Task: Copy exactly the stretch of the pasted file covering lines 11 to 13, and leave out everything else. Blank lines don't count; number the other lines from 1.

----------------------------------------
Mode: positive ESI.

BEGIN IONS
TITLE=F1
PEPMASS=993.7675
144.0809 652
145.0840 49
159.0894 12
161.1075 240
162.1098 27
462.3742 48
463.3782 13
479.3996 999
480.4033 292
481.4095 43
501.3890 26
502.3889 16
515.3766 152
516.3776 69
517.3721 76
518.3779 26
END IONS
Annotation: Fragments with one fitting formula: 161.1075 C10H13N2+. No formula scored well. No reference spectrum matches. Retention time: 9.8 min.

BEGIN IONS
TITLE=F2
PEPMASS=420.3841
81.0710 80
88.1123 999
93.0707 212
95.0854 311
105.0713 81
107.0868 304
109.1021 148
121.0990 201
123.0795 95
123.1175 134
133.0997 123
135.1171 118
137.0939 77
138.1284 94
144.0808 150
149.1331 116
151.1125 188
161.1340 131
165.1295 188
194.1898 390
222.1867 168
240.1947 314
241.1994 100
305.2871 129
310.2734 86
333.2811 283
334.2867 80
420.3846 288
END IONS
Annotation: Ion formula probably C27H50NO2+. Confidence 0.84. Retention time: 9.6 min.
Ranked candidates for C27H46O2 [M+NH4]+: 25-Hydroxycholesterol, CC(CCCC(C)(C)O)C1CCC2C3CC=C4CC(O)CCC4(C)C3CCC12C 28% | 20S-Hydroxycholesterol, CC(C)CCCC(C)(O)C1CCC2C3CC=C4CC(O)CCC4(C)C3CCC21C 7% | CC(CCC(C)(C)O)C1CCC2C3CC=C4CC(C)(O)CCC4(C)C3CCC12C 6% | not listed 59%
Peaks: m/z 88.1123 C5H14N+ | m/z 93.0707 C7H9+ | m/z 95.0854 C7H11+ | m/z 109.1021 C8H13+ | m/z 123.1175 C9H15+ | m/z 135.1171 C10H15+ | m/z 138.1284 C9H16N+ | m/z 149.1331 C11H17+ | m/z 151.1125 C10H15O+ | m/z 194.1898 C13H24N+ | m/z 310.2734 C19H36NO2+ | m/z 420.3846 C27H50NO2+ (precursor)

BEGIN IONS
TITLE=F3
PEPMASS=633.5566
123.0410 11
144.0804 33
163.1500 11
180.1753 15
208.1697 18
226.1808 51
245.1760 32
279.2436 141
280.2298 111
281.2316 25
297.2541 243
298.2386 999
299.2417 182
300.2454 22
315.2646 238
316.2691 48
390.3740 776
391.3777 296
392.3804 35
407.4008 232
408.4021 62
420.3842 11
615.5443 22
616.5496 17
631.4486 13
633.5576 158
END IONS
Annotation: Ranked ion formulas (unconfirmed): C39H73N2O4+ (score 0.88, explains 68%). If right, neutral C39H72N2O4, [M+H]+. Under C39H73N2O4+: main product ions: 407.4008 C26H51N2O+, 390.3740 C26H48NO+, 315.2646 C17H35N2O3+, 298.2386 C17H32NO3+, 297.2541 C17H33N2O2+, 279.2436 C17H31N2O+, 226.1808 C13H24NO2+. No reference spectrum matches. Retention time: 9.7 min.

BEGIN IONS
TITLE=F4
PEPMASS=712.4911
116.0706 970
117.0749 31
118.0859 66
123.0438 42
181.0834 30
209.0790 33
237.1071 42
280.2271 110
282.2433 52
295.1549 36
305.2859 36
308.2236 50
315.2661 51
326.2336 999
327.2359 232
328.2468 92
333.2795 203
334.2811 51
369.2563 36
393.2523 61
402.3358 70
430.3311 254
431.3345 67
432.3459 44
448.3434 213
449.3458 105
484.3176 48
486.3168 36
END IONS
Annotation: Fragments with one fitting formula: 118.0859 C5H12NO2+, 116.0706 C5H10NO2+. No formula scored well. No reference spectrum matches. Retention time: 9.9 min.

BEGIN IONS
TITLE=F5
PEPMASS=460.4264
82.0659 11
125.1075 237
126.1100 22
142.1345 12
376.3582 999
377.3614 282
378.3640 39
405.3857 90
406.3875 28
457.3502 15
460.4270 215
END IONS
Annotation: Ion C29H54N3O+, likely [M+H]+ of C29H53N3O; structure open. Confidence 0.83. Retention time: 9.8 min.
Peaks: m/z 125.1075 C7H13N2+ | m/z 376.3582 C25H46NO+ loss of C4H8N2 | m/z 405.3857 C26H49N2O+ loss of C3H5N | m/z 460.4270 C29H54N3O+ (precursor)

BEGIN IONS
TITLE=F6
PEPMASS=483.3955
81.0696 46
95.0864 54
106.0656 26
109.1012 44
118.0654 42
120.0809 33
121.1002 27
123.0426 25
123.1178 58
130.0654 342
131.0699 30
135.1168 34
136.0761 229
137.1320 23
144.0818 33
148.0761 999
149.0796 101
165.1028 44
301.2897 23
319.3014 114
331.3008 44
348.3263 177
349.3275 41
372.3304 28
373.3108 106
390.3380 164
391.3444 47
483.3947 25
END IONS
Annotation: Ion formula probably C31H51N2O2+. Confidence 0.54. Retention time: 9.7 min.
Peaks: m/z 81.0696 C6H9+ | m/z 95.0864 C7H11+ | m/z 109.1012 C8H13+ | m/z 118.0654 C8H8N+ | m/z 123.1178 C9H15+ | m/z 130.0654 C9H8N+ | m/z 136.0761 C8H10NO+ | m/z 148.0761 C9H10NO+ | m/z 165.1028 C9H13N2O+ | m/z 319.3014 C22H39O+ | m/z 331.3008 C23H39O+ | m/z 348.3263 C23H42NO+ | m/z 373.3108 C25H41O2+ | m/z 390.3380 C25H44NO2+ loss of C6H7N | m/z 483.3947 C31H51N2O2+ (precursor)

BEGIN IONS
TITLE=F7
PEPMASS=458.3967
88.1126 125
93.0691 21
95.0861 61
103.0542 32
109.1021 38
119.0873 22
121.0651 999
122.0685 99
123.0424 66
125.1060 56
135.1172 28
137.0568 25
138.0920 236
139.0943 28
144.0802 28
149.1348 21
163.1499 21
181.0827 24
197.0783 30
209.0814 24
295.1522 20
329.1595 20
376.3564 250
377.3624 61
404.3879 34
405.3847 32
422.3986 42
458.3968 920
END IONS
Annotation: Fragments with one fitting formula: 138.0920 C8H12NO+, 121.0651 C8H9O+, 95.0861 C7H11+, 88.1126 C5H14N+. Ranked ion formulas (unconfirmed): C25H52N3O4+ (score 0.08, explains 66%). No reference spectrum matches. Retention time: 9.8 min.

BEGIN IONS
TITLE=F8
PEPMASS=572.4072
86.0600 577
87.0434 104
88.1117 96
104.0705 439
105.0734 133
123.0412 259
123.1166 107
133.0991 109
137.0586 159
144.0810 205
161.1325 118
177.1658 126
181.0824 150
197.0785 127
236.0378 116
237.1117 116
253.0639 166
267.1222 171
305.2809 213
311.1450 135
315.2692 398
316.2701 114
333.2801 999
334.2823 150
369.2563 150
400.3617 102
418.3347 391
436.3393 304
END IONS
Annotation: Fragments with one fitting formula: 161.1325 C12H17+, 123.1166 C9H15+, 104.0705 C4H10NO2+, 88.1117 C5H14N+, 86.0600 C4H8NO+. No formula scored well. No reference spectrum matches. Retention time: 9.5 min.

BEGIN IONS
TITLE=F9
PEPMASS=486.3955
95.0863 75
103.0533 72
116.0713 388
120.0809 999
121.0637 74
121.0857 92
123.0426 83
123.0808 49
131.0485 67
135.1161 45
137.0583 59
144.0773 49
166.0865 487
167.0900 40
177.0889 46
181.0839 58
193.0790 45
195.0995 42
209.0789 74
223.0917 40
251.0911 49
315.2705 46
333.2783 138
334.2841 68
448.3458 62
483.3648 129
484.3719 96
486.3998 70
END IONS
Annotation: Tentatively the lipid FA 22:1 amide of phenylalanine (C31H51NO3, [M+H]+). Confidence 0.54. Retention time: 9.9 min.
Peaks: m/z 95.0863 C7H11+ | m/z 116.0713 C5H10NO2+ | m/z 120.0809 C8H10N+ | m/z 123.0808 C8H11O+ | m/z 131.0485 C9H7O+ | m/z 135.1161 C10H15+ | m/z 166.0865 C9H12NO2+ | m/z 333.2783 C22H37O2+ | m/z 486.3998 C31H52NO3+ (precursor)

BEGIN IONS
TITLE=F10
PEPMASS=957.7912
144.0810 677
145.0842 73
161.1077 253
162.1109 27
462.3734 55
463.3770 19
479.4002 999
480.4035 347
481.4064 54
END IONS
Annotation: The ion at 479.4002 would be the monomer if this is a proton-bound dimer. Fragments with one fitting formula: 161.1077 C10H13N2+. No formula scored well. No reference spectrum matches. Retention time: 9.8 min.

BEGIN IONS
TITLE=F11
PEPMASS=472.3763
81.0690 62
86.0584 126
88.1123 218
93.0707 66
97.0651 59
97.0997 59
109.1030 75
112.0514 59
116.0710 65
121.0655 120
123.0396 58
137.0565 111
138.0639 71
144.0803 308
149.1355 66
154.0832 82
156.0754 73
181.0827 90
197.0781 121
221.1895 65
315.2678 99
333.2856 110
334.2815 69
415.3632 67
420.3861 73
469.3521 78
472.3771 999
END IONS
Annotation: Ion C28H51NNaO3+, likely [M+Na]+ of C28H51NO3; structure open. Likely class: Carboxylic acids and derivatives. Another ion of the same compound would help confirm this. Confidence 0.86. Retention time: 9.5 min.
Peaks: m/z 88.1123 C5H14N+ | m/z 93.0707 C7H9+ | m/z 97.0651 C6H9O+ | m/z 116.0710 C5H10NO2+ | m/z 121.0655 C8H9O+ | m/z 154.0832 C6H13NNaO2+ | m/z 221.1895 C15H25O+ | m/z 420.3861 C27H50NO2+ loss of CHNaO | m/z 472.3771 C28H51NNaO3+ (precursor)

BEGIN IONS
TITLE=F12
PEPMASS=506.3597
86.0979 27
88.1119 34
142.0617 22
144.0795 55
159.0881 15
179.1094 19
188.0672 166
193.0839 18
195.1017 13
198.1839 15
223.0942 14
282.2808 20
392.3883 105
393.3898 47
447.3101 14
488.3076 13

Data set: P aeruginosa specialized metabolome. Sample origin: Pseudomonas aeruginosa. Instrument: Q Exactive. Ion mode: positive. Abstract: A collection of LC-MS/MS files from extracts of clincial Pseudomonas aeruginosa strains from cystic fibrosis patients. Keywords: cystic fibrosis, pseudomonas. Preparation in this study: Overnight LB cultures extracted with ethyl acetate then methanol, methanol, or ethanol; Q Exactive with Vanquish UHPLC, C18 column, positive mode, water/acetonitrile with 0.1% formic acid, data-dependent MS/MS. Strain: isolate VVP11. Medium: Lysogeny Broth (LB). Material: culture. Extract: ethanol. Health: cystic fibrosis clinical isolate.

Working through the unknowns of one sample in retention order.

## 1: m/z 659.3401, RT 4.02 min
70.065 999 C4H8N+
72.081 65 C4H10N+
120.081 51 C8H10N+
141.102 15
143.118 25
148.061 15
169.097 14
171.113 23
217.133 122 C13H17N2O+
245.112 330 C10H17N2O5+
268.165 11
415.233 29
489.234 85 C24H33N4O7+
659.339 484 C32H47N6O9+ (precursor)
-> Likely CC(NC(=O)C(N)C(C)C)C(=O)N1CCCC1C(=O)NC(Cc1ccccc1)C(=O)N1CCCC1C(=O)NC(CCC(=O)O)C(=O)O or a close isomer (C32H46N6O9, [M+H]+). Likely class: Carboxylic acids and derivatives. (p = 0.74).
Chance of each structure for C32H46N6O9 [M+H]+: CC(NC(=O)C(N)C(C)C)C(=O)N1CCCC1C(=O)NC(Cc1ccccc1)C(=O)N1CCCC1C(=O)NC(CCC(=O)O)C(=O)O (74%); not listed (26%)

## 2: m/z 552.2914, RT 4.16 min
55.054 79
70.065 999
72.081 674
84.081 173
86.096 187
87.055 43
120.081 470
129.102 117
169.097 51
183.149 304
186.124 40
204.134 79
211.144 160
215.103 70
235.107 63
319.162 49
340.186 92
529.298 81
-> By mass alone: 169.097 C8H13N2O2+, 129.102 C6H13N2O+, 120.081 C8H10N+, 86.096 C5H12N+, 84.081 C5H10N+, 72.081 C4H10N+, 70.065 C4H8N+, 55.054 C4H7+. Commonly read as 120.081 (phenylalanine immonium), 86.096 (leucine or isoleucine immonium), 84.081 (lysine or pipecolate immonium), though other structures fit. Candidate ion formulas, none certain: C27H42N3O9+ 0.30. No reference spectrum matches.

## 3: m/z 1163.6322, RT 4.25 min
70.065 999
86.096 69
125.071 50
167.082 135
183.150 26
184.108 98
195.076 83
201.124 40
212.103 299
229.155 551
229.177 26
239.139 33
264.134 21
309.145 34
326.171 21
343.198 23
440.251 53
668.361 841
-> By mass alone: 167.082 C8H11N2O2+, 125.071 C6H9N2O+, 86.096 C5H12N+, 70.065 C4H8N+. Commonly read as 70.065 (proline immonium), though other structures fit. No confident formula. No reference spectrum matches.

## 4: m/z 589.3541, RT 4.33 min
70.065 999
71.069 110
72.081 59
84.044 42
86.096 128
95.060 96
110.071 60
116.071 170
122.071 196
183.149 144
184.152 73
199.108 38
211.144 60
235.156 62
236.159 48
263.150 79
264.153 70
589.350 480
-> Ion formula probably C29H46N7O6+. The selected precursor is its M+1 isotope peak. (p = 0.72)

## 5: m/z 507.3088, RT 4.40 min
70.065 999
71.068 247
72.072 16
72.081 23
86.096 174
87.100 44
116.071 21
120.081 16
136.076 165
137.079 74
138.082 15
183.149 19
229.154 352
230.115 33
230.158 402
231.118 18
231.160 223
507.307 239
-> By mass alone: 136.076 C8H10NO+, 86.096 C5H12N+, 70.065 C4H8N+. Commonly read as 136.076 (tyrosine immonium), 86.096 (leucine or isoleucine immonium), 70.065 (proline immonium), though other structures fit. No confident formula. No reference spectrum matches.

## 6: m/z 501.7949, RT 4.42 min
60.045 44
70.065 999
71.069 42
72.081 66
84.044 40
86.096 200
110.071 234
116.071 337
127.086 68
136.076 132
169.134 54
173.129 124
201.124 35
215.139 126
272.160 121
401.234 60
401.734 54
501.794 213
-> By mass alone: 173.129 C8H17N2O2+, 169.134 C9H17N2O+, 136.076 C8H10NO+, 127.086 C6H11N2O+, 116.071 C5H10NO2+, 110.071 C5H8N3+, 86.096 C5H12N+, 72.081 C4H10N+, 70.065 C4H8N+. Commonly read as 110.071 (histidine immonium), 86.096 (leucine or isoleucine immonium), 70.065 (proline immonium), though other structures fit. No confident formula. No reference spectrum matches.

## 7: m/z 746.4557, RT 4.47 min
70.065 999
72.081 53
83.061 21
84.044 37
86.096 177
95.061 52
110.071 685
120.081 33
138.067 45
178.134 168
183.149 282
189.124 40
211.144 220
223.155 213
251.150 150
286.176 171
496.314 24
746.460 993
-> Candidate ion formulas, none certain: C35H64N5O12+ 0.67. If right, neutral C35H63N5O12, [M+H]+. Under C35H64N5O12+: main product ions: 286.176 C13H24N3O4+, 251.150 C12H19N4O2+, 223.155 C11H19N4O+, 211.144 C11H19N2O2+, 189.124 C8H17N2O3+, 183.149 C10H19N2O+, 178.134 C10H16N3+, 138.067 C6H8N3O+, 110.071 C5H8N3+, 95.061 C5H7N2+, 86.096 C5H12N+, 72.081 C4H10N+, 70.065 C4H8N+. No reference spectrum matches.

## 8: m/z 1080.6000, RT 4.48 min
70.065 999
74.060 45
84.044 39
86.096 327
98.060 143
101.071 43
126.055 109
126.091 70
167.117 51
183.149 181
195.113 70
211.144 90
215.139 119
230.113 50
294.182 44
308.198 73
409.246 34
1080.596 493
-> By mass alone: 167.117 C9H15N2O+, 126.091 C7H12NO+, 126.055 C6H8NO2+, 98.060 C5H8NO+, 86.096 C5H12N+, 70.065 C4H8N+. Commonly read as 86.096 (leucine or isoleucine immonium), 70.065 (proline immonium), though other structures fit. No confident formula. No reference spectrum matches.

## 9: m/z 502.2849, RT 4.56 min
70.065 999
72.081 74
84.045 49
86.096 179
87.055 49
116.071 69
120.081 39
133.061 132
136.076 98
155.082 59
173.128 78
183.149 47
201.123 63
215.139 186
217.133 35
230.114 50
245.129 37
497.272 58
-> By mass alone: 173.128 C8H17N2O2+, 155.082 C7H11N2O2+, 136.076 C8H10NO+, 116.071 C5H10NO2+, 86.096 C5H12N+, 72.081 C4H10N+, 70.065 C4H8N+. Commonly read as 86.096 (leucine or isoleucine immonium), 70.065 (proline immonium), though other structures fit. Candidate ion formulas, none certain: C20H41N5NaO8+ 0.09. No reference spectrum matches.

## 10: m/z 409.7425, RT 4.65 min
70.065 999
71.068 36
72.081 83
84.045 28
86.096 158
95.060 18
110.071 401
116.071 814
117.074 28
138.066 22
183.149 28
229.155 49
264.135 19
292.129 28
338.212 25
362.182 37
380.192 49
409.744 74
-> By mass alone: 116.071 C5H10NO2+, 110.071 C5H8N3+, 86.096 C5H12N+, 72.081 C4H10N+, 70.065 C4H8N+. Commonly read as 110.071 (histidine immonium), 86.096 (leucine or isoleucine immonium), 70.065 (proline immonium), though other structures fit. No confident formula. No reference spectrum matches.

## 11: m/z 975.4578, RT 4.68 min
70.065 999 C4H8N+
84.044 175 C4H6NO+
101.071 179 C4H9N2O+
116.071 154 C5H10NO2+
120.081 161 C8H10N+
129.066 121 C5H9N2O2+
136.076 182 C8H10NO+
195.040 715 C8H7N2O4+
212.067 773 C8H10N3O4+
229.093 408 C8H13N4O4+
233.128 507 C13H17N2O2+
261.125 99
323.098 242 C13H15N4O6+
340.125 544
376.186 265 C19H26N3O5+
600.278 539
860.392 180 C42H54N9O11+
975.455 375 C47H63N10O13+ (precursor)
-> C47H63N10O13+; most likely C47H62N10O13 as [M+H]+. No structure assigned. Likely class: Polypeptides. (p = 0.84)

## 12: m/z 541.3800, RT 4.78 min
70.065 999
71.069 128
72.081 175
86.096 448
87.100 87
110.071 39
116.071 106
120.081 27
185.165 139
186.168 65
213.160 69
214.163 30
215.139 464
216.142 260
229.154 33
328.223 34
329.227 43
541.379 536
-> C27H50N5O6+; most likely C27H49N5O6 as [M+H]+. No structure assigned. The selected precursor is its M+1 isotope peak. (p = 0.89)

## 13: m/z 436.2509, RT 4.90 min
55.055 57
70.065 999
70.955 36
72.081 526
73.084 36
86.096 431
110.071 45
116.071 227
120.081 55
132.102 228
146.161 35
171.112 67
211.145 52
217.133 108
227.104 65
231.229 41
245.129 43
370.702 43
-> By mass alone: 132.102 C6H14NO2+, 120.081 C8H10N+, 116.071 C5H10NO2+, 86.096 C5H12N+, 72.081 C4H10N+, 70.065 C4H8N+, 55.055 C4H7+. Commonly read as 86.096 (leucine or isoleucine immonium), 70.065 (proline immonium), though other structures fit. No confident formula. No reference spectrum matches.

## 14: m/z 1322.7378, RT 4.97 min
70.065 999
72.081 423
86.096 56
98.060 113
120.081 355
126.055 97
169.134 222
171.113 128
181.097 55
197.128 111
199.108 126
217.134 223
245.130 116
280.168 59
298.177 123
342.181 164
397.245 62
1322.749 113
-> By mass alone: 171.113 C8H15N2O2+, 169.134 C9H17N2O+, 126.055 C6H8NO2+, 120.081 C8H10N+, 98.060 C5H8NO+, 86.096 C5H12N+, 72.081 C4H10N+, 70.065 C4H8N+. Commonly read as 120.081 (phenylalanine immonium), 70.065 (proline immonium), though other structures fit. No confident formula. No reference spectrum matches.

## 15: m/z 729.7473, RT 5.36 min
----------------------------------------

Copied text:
463.3782 13
479.3996 999
480.4033 292